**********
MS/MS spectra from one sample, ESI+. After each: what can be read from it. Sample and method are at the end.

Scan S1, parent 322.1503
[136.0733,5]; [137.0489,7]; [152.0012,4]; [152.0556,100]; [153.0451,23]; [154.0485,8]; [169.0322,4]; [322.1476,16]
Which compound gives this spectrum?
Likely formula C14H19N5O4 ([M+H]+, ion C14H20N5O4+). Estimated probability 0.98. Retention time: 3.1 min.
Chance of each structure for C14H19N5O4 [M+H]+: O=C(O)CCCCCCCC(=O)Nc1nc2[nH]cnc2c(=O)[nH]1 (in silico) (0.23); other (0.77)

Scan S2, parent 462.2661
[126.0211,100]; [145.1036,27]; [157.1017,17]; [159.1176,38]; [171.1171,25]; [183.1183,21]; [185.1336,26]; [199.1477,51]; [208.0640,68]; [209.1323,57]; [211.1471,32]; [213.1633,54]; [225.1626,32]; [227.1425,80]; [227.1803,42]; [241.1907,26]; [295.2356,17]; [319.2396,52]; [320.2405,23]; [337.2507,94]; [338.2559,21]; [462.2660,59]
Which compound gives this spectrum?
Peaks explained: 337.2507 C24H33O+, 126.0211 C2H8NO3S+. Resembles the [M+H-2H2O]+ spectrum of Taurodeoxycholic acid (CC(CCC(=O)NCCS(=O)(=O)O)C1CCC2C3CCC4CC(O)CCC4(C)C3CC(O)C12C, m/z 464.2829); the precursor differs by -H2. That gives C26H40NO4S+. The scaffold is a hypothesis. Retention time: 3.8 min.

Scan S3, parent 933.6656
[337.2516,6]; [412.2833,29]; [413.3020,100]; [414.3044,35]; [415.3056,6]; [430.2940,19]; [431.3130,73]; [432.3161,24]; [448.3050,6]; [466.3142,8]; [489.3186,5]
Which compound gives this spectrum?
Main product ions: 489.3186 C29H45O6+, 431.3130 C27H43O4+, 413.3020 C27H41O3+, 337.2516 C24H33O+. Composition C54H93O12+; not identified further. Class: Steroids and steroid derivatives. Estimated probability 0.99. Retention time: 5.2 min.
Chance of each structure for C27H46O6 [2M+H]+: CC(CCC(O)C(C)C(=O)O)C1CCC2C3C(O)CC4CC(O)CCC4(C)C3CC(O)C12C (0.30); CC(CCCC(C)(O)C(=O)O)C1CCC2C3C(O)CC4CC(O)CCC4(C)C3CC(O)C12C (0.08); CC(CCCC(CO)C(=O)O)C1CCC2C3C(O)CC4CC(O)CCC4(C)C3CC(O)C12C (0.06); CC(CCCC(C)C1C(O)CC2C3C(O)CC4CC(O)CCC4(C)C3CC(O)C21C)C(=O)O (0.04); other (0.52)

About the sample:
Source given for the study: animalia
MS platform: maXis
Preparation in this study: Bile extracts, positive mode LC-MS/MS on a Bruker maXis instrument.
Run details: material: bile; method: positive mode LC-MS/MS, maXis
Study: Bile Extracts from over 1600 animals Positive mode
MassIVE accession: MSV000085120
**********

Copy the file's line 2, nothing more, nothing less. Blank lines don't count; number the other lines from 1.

Scan S1, parent 322.1503